The Fourth Circuit looked to the plain language of the Rebate Statute and CMS regulations on the issue and determined that Allergan’s interpretation against aggregating discounts was an objectively reasonable reading of the statute and regulations.20 The court further examined whether there was any authoritative guidance that should have “warned away” Allergan from its interpretation of the Rebate Statute.21 The Circuit Court first established that Allergan’s interpretation aligned with the “plain and natural reading” of the Rebate Statute.22 However, the Circuit Court noted that this alone was insufficient to find that Allergan had not acted “knowingly” in accordance with the FCA.23 In evaluating whether Allergan’s reading of the statute was “objectively reasonable,” the Circuit Court then looked to the language of CMS’ Final Rule, but could not find anything within the same that differed from the plain language of the Rebate Statute.24 In addition, the Circuit Court highlighted that language contained within CMS’ Rebate Agreement with manufacturers provided that in the “absence of specific guidance,” manufacturers should “make reasonable assumptions in their calculations of . . . Best Price, consistent with the requirements and intent of the Rebate Statute, federal regulations, and the terms of this agreement.”25 The Circuit Court then evaluated whether CMS regulatory instruction had “warned away” Allergan from this interpretation. Notably, the Circuit Court found that CMS’ continued awareness since 2006 of drug manufacturers’ common practice of not aggregating discounts given to different entities along supply chain lines and the fact that the agency had never provided clarity on the issues despite its clear knowledge of the same as a key factor in determining whether Allergan had been “warned away” from its own interpretation of the Rebate Statute.26 Moreover, the Circuit Court noted that manufacturers had requested CMS to provide clarity and guidance on the question of aggregating discounts along the supply chains, but CMS declined to provide such guidance at the time in order to “maintain[sic] strategic ambiguity.”27 Because the Circuit Court found Allergan’s interpretation of the Rebate Statute as “objectively reasonable” and could find no authoritative guidance warning them against their interpretation, the court affirmed the district court’s dismissal of Sheldon’s complaint as lacking the scienter requirement established by Safeco.28
Based upon the takeaways from this case, it is prudent for manufacturers to document how government calculations are determined, including sound legal reasoning behind such determinations, to ensure that such analysis(es) is “objectively reasonable” on its face. Secondly, manufacturers should proactively evaluate whether legal and/or regulatory guidance contradicts or “warns away” from its established interpretation(s). Lastly, pharmaceutical manufacturers should regularly update their process as the legal and regulatory landscapes change frequently and new guidance(s) “warning away” from a manufacturer’s interpretation may be published, putting manufacturers on notice that their underlying analysis of such statutes no longer comports with a reasonable interpretation of the same. Manufacturers should also seek counsel that has experience interpreting and advising clients about CMS regulations and associated compliance processes.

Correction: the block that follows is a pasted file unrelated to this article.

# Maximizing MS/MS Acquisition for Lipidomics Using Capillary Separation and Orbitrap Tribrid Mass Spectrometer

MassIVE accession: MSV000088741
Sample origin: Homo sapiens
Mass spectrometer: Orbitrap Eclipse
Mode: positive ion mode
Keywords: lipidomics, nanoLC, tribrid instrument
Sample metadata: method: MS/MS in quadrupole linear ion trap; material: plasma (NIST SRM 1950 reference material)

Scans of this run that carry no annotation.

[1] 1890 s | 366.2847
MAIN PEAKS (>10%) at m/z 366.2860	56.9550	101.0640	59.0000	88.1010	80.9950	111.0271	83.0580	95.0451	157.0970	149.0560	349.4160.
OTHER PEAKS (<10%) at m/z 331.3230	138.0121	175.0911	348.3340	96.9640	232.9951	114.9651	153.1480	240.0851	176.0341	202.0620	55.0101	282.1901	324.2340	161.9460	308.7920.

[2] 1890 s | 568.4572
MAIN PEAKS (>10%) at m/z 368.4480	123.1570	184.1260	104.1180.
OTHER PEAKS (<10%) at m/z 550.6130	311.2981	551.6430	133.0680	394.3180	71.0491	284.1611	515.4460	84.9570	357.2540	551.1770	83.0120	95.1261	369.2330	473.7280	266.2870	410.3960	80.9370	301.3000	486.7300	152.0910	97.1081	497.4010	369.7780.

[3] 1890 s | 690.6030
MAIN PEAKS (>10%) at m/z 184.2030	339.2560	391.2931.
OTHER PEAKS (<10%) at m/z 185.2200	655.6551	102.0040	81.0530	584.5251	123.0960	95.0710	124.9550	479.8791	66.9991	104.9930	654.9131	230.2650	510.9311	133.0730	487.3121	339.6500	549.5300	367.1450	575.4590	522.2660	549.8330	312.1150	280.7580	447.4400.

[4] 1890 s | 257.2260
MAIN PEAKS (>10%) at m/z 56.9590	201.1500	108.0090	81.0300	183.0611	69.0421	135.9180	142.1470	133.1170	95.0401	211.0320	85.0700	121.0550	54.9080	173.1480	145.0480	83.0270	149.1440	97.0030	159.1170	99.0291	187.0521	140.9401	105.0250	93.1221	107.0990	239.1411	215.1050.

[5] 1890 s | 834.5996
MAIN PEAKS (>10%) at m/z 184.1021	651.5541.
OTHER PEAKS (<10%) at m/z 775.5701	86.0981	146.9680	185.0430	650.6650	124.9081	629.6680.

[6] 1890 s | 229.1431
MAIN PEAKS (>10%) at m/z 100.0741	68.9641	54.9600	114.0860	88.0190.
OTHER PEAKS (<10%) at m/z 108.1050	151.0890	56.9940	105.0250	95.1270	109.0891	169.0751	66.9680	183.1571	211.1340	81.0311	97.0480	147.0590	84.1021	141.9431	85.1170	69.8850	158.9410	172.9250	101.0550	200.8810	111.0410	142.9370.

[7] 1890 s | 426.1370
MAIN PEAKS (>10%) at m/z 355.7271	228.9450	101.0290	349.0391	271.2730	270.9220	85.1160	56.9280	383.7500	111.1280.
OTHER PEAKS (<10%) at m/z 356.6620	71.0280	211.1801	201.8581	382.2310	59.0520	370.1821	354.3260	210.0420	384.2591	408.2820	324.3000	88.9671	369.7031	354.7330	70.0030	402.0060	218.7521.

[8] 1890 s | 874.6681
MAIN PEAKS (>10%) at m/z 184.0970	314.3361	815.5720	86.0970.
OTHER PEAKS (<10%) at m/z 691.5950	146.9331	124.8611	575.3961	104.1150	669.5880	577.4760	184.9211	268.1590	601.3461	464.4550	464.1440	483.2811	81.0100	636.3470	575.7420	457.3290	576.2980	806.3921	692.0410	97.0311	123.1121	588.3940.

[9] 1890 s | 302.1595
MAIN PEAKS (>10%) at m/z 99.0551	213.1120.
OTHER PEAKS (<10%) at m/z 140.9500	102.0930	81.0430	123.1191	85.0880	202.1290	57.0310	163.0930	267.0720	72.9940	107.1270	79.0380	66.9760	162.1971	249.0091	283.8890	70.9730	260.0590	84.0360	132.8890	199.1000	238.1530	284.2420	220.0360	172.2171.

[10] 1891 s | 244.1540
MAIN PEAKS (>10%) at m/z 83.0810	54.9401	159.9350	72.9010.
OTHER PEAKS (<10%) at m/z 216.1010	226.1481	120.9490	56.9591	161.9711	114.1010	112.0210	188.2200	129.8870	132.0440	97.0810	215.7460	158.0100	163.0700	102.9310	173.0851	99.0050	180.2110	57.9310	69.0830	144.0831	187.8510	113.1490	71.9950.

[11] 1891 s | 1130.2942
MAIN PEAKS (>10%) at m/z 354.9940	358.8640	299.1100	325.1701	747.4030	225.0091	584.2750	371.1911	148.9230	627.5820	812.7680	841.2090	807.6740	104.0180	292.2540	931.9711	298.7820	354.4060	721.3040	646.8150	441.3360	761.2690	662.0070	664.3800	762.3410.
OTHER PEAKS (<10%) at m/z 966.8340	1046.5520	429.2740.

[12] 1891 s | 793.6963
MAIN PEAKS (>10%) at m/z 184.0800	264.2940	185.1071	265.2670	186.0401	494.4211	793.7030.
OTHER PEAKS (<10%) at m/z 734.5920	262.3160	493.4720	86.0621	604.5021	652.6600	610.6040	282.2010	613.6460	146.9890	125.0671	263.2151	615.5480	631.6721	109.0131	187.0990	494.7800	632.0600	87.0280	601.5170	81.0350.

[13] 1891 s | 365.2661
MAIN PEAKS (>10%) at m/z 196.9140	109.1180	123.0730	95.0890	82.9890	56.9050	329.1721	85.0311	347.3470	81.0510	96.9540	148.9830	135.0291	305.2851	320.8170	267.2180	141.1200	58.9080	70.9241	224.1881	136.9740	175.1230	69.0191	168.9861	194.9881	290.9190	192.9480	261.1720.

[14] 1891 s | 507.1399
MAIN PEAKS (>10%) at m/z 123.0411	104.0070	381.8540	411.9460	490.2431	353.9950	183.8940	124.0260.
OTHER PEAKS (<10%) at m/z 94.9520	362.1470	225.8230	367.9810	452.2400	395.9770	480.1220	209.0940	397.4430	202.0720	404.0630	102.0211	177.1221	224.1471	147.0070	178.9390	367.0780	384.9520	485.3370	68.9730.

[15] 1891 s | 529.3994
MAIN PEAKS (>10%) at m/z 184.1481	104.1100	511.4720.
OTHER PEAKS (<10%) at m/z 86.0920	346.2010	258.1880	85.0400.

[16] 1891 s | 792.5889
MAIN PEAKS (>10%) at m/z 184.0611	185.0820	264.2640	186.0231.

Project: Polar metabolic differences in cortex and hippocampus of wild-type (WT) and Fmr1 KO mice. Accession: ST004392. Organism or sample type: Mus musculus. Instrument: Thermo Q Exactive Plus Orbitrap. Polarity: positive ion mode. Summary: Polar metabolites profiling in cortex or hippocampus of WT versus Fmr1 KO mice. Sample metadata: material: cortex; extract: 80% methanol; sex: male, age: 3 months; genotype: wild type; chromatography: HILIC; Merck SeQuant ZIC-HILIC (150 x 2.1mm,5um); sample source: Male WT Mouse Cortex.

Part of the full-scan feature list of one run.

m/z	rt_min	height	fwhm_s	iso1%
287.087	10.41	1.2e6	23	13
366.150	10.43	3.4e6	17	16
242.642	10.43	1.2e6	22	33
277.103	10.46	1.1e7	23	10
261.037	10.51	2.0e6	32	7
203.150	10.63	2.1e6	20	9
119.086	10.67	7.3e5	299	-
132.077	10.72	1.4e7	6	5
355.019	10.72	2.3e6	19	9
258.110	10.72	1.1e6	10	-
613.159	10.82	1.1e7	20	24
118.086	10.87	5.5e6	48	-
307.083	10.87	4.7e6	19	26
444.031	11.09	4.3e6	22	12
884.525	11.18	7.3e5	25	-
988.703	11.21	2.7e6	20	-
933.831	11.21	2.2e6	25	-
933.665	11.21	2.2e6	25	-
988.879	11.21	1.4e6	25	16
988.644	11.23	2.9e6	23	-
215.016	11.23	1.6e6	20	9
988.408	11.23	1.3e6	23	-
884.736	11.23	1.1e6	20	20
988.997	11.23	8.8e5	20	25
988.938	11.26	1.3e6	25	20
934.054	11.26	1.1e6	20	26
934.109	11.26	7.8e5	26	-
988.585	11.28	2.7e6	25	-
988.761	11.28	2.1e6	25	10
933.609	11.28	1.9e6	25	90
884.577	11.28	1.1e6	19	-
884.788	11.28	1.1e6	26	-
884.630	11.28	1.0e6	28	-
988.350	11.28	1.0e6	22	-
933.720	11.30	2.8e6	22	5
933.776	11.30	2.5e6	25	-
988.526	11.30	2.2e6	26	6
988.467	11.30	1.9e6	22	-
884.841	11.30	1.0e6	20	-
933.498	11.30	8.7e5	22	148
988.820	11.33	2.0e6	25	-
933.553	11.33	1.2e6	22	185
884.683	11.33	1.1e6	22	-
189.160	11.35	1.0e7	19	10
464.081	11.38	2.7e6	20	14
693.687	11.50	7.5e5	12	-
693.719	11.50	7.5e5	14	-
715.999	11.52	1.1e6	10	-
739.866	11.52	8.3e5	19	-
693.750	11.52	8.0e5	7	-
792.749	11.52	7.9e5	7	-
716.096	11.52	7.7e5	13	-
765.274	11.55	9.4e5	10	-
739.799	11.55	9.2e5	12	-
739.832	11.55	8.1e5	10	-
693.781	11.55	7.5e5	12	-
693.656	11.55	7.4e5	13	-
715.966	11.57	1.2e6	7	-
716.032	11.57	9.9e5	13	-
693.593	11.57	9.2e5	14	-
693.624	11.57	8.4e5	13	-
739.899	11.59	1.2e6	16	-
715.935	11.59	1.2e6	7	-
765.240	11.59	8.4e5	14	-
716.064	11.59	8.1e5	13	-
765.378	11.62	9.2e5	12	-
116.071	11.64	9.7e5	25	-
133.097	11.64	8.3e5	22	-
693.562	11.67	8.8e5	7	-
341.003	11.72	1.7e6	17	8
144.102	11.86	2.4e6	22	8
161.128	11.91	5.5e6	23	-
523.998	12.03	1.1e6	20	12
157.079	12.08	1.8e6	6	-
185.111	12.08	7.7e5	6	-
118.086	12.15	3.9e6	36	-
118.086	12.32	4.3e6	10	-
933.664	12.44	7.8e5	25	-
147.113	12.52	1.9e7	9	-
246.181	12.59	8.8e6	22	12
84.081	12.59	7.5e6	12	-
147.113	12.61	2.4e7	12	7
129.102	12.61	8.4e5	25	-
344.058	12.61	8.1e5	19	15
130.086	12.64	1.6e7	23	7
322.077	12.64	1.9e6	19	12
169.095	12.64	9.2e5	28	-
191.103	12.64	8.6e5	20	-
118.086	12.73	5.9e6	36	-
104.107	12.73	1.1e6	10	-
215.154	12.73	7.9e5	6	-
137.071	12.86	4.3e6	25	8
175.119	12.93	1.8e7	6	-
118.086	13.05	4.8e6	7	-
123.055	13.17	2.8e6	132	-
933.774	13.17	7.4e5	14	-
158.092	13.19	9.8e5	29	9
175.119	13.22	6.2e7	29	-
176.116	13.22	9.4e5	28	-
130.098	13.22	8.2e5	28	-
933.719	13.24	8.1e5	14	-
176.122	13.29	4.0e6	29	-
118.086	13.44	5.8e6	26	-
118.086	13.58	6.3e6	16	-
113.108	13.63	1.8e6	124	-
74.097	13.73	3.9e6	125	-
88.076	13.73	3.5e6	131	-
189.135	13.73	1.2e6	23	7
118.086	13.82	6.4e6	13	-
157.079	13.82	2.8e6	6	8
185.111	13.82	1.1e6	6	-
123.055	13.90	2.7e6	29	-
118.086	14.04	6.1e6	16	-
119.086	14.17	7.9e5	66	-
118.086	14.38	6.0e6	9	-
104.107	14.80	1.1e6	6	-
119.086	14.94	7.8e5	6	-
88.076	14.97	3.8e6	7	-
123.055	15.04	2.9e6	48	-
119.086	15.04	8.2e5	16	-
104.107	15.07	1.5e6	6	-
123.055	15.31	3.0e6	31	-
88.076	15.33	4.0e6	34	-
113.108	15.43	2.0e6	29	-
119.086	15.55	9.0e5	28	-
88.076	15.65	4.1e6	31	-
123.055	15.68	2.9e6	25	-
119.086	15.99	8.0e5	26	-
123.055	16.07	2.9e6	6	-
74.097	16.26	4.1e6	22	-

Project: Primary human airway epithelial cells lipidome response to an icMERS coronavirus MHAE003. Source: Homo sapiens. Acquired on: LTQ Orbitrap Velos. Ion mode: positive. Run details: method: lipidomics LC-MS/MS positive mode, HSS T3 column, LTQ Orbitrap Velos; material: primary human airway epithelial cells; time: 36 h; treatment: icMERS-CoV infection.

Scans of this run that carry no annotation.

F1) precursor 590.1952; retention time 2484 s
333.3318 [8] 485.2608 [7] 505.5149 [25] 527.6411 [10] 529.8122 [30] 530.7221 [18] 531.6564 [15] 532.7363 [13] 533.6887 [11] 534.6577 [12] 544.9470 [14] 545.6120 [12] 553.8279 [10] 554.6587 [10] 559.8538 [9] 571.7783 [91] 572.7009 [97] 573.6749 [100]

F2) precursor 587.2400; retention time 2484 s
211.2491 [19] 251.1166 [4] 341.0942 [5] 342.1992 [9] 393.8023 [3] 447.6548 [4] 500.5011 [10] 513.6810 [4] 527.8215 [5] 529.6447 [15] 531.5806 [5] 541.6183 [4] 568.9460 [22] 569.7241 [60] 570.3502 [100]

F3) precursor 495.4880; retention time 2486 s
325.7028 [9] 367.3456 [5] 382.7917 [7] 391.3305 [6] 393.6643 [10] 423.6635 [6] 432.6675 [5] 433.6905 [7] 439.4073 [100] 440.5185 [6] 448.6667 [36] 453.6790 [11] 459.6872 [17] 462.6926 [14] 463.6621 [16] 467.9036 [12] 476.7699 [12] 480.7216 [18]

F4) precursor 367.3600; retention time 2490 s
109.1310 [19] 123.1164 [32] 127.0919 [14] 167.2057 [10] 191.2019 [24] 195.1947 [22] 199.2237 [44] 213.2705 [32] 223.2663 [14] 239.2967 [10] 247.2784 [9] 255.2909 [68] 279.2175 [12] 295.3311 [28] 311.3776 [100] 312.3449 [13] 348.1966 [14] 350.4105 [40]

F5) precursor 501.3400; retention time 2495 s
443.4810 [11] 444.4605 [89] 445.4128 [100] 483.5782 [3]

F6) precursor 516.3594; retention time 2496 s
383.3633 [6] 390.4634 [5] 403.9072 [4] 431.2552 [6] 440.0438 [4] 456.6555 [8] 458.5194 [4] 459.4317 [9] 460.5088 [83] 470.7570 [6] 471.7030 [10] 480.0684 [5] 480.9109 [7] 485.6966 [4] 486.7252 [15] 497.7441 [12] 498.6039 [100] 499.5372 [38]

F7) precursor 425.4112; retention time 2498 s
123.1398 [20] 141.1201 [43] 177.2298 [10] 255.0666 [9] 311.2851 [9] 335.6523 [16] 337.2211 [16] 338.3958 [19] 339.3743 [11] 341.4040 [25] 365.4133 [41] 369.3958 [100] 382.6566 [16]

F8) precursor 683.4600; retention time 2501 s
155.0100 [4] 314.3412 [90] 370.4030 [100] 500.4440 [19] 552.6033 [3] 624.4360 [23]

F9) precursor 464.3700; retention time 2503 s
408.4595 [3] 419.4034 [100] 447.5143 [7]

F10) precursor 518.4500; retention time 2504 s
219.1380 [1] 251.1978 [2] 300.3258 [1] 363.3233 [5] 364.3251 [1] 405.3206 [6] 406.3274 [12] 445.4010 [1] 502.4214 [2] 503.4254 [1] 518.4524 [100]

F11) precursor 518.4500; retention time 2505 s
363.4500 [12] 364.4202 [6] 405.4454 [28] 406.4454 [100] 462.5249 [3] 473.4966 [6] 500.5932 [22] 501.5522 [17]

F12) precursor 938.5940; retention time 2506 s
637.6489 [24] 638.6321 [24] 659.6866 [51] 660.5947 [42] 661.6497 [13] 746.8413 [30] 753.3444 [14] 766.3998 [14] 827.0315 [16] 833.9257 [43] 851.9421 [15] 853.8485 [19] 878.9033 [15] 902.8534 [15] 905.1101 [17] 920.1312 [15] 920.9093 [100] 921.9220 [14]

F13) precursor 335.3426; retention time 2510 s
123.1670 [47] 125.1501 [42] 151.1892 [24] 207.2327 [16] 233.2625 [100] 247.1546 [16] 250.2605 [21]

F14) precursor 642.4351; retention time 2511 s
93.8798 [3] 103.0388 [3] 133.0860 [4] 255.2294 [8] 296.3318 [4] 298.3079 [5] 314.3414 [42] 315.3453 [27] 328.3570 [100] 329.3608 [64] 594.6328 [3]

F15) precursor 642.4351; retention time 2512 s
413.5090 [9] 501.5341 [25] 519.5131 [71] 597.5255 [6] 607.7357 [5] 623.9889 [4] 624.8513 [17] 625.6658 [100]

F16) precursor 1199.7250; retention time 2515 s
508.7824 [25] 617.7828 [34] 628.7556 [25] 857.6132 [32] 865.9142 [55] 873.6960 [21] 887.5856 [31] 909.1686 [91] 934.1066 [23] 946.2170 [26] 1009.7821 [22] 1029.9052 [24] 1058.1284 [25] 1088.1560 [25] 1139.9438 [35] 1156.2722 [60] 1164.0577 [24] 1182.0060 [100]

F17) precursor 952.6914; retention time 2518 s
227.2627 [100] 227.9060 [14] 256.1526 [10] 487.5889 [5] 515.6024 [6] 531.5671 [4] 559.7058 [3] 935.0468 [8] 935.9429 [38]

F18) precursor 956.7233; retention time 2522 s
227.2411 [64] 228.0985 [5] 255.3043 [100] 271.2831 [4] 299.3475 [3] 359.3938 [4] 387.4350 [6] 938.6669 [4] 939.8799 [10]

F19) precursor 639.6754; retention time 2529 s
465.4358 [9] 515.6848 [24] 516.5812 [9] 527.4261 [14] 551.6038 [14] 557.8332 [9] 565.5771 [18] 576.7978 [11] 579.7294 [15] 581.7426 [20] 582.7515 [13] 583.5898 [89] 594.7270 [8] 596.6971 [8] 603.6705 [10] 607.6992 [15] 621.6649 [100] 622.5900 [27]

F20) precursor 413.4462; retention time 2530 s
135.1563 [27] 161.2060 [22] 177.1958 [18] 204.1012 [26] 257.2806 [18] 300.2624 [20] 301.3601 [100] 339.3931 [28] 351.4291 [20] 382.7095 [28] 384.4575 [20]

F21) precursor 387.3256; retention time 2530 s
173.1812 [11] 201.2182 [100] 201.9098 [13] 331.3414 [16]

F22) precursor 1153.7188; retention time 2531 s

1 See 31 U.S.C. §§ 3729 – 3733.
2 United States ex rel. Sheldon v. Allergan Sales, LLC, 24 F.4th 340 (4th Cir. 2022) (see, United States ex rel. Sheldon v. Allergan Sales, LLC, 24 F.4th 340, 2022 WL 211172, at *5 (4th Cir. 2022) (As of February 17, 2022, the federal reporter pagination for the published Westlaw citation has not yet been received. For ease of reference, pinpoint citations throughout the article refer to the unpublished Westlaw citation. Pinpoint citations to be updated throughout once federal reporter pagination available for published Westlaw citation)).
3 See Sheldon, 2022 WL 211172 at *9-12.
4 Forest Laboratories, LLC (“Forest Laboratories”) merged into Allergan Sales, LLC (“Allergan”) in 2018, after plaintiff’s original lawsuit was filed in 2014. For ease of reference, we refer to Forest Laboratories as “Allergan” hereinafter throughout the article.
5 Id. at *1; 42 U.S.C. § 1396r-8.
6 Id. at *16.
7 Id. at *4-5; Safeco Ins. Co. of Am. V. Burr, 551 U.S. 47, 69-70, 127 S. Ct. 2201, 2214, 167 L. Ed. 2d 1045 (2007).
8 42 U.S.C. § 1396r-8(a).
9 42 U.S.C. § 1396r-8(c)(1)(A).
10 42 U.S.C. § 1396r-8(c)(1)(C).
11 31 U.S.C. § 3729(a)(1)(A).
12 31 U.S.C. § 3729(b)(1)(A).
13 Sheldon, 2022 WL 211172 at *3.
14 Medicaid Program; Prescription Drugs, 72 Fed. Reg. 39242-43 (July 17, 2007).
15 See Sheldon, 2022 WL 211172 at *3.
16 See id.
17 Id. at *4.
18 Id. at *4 (citing Safeco, 127 S. Ct. at 69-70).
19 Id. at *4 (citing Safeco, 127 S. Ct. at 70).
20 Sheldon, 2022 WL 211172 at *8-9.
21 Id. at *9.
22 Id. at *9.
23 See id. at *9.
24 Id. at *10.
25 Id. at *11 (quoting the CMS Rebate Agreement with Allergan).
26 Sheldon, 2022 WL 211172 at *9
27 Id. at *9-10.28See id. at *12.